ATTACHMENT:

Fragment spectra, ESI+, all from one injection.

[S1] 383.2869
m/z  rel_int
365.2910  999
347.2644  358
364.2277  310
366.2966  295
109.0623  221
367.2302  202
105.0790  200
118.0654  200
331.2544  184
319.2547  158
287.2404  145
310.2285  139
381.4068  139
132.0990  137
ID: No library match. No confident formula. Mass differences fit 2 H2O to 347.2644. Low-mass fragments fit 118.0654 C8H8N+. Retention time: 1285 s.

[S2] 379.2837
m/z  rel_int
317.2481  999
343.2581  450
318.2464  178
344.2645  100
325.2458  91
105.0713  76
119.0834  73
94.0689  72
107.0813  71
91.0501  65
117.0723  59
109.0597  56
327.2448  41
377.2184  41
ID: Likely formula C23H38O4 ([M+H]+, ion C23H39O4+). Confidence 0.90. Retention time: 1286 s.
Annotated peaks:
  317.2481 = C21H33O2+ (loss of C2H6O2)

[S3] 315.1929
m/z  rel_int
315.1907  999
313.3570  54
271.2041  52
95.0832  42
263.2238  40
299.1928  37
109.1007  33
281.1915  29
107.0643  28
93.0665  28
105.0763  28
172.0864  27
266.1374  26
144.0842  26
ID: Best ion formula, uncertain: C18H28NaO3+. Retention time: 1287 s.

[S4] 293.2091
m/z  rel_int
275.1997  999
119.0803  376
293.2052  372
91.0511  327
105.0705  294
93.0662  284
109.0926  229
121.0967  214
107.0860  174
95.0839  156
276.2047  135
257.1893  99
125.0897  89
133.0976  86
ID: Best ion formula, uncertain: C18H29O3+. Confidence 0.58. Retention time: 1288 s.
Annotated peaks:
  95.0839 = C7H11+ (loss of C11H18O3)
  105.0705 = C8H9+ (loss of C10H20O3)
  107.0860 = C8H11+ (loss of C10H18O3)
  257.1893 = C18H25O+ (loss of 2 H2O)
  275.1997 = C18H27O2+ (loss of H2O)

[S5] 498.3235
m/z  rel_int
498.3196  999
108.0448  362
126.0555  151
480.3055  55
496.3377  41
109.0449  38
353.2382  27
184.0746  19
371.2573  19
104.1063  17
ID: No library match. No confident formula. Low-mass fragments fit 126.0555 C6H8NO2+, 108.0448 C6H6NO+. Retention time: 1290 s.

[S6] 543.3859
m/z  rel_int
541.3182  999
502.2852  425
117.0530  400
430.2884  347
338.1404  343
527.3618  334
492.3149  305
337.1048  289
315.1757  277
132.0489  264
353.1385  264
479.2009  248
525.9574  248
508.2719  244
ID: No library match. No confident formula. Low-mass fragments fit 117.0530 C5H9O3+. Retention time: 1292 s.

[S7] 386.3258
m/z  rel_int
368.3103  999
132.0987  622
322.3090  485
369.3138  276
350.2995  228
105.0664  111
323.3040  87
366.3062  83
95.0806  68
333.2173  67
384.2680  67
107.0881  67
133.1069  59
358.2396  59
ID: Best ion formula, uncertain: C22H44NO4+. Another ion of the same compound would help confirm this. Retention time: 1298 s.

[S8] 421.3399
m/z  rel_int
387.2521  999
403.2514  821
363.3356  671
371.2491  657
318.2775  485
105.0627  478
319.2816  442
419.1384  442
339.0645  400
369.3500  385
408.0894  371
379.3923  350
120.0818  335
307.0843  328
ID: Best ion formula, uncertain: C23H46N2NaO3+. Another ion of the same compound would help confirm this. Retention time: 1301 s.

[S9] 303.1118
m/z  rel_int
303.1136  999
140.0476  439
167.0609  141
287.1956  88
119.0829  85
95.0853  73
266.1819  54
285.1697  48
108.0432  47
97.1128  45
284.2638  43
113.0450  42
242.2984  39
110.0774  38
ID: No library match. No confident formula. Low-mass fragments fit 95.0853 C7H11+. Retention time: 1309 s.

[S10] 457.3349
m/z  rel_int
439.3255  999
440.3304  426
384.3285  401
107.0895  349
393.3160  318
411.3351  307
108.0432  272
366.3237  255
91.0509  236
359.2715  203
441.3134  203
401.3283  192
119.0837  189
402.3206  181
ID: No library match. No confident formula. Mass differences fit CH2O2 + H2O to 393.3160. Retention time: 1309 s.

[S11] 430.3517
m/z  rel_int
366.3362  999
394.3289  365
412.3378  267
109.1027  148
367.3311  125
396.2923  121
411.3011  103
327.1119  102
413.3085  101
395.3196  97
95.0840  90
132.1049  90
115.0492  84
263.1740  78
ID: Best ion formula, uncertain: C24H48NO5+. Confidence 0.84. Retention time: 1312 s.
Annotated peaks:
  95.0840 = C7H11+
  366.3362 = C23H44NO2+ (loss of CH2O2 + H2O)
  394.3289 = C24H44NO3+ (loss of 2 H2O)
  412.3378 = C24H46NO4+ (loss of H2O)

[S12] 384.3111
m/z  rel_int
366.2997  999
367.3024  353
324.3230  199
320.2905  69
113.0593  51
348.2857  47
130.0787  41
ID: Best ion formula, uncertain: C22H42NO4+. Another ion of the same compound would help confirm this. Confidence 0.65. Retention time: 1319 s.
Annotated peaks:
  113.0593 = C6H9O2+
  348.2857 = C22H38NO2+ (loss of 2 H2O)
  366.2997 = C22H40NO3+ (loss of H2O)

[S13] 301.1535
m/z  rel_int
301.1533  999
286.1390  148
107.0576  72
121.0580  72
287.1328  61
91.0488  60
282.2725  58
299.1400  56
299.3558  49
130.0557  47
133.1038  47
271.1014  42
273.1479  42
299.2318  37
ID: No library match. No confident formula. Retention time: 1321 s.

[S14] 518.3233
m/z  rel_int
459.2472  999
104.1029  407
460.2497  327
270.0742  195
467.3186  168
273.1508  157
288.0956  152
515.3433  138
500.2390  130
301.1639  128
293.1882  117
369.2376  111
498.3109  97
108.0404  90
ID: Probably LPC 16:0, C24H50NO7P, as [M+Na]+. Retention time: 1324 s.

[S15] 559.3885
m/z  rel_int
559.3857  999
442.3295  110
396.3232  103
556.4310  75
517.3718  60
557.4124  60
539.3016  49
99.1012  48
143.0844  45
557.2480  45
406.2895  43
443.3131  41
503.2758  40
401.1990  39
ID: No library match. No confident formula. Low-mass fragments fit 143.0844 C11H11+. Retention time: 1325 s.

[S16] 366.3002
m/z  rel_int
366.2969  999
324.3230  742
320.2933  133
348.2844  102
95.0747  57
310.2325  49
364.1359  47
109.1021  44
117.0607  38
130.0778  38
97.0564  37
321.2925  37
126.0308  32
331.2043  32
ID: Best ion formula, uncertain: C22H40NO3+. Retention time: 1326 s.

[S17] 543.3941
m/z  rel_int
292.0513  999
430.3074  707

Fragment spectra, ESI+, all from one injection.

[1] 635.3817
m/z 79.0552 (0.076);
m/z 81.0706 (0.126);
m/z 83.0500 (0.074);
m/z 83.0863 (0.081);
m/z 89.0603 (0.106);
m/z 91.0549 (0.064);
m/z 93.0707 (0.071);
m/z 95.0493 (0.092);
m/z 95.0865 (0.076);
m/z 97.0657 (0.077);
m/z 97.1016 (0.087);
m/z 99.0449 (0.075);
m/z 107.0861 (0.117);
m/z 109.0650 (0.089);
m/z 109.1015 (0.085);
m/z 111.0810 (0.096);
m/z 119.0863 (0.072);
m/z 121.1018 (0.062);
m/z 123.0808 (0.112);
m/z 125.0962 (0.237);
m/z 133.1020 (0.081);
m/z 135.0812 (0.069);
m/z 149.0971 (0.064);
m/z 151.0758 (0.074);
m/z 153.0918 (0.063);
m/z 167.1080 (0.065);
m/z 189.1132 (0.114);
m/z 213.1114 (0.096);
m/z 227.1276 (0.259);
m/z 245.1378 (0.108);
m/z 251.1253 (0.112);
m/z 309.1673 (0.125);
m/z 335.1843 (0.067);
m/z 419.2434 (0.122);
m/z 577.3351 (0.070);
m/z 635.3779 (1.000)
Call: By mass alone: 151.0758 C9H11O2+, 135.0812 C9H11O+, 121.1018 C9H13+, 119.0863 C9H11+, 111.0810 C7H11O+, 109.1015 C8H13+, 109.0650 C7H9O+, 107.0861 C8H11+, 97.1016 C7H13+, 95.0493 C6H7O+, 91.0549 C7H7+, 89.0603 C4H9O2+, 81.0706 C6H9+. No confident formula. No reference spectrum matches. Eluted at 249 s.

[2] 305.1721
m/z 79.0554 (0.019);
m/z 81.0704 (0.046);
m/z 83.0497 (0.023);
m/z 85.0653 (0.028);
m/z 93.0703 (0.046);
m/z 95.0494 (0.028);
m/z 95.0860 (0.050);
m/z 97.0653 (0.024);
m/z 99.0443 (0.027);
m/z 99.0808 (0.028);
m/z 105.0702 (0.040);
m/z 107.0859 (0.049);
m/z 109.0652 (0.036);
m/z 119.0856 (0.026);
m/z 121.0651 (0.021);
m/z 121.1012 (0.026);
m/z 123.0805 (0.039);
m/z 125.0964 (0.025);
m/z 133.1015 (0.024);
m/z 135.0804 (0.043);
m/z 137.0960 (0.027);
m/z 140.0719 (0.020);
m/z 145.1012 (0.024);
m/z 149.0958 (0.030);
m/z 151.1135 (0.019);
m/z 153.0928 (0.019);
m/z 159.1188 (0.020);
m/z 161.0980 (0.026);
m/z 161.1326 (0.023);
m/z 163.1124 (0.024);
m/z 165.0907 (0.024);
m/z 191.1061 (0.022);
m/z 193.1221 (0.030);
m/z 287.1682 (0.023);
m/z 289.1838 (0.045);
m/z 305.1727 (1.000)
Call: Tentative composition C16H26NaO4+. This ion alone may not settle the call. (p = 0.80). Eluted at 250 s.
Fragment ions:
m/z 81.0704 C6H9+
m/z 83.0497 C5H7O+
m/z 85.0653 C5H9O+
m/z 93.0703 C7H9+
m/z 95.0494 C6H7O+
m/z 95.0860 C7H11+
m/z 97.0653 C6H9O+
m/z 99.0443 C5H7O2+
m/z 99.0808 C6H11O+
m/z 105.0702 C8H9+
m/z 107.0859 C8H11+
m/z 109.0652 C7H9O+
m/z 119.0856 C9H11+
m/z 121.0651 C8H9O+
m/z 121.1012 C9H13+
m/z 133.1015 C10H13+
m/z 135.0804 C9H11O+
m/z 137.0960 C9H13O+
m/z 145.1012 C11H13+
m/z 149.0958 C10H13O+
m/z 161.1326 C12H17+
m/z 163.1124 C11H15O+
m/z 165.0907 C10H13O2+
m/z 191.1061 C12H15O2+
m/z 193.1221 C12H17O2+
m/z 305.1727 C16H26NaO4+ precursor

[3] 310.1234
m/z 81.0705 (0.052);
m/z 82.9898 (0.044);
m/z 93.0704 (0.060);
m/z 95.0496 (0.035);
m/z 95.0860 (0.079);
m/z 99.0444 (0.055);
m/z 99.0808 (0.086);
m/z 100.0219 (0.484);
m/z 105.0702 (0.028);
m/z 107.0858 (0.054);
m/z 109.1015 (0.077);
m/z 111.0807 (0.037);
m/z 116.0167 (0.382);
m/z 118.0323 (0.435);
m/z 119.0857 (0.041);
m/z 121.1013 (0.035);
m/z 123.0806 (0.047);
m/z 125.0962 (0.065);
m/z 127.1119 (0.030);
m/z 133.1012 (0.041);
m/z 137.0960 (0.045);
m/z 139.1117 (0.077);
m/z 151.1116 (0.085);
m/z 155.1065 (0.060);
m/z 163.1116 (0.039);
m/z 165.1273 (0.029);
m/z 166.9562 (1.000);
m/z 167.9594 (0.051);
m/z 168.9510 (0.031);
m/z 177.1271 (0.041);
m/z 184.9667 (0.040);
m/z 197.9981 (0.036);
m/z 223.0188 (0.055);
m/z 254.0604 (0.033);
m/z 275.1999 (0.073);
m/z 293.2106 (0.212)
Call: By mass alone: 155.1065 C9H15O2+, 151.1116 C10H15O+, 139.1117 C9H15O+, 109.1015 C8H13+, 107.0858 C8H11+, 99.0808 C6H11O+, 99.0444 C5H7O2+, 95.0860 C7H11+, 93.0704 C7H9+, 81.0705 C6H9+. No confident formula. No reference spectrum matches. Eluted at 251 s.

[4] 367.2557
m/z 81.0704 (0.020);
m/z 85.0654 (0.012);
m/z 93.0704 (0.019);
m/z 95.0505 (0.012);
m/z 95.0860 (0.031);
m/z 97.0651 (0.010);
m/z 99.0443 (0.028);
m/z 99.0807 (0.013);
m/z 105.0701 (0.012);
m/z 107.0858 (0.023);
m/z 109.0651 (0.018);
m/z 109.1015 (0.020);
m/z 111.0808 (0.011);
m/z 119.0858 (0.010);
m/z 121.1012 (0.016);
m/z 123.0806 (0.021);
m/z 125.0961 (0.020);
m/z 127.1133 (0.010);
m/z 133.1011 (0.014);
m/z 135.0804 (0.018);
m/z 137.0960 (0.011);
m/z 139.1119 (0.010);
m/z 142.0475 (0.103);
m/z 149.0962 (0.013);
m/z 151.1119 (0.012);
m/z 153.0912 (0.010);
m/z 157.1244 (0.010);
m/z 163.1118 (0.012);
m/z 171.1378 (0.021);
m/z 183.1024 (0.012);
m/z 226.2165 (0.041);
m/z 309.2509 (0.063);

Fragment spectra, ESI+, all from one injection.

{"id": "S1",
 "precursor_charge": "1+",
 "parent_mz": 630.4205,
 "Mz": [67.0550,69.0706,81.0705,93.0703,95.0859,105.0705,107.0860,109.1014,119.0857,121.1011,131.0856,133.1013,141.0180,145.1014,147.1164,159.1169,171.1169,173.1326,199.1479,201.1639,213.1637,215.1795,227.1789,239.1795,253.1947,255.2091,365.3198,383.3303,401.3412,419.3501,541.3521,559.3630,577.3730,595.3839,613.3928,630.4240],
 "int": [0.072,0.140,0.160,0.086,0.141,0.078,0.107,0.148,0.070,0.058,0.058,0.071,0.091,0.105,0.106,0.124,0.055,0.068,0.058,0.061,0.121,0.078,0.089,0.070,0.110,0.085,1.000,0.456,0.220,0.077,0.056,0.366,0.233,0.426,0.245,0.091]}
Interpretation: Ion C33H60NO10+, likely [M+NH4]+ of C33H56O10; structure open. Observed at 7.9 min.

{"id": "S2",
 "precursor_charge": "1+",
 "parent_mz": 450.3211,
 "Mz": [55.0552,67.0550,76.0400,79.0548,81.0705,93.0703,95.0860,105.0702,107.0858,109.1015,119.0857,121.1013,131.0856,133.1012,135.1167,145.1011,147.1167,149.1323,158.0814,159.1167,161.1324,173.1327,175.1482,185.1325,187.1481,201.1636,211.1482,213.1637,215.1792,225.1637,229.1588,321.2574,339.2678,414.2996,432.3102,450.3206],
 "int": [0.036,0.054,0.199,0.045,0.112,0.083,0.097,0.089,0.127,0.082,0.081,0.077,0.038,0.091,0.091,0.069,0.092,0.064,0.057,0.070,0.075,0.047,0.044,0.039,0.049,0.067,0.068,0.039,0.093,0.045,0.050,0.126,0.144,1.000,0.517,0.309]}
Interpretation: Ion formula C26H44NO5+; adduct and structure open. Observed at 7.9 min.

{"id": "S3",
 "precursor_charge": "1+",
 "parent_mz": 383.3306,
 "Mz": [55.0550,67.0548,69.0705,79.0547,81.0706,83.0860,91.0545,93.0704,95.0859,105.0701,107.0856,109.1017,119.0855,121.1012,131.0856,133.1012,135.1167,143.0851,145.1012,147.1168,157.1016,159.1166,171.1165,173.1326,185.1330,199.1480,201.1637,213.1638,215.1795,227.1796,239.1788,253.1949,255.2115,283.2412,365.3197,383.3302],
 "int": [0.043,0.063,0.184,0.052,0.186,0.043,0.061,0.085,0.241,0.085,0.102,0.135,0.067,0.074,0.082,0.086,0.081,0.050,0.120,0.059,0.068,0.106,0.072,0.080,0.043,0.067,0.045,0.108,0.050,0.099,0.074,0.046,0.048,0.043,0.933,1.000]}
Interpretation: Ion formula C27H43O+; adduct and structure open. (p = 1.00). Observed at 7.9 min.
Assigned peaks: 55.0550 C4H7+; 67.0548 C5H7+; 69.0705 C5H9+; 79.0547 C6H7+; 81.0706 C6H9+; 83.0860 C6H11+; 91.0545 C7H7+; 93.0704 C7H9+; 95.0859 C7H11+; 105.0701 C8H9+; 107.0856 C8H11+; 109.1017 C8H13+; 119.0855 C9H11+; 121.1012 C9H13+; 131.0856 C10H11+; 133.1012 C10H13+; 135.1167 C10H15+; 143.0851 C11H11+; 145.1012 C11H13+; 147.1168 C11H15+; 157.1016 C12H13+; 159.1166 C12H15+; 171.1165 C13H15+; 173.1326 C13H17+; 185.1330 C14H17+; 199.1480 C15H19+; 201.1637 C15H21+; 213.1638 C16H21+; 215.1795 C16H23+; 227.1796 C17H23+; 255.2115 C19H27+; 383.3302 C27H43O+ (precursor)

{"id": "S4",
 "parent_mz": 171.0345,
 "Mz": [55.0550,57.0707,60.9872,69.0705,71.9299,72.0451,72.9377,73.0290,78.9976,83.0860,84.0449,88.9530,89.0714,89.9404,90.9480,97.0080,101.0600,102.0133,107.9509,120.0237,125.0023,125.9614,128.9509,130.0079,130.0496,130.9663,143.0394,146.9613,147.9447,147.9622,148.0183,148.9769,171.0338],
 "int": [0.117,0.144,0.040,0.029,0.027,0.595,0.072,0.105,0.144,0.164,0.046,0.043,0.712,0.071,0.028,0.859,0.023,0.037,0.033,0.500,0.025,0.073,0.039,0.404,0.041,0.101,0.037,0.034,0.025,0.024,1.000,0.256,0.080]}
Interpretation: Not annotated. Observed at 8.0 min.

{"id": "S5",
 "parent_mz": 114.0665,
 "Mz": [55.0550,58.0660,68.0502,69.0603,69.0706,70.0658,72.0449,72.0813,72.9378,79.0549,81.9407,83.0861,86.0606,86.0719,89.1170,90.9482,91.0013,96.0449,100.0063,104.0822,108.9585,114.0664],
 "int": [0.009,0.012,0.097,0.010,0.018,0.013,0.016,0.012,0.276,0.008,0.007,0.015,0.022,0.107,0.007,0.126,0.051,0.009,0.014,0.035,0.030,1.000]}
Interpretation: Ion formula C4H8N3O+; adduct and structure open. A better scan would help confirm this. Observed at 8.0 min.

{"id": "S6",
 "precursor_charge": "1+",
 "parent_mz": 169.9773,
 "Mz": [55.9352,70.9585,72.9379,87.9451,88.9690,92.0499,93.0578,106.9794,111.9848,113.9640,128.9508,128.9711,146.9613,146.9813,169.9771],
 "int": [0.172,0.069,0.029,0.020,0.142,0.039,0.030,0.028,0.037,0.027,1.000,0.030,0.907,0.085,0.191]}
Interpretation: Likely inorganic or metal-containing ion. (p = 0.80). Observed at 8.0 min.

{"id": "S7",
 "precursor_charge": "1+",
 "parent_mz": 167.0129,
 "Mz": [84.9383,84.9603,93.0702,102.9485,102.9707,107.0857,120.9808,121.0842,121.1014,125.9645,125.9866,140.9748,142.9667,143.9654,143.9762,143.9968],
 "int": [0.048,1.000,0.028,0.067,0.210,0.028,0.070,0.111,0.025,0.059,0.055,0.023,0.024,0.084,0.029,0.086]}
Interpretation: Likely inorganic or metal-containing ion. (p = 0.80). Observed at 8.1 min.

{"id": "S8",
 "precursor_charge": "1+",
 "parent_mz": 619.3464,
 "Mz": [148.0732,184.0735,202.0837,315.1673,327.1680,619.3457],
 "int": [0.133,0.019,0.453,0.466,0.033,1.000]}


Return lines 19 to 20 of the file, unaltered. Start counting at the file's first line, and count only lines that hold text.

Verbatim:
[S2] 379.2837
m/z  rel_int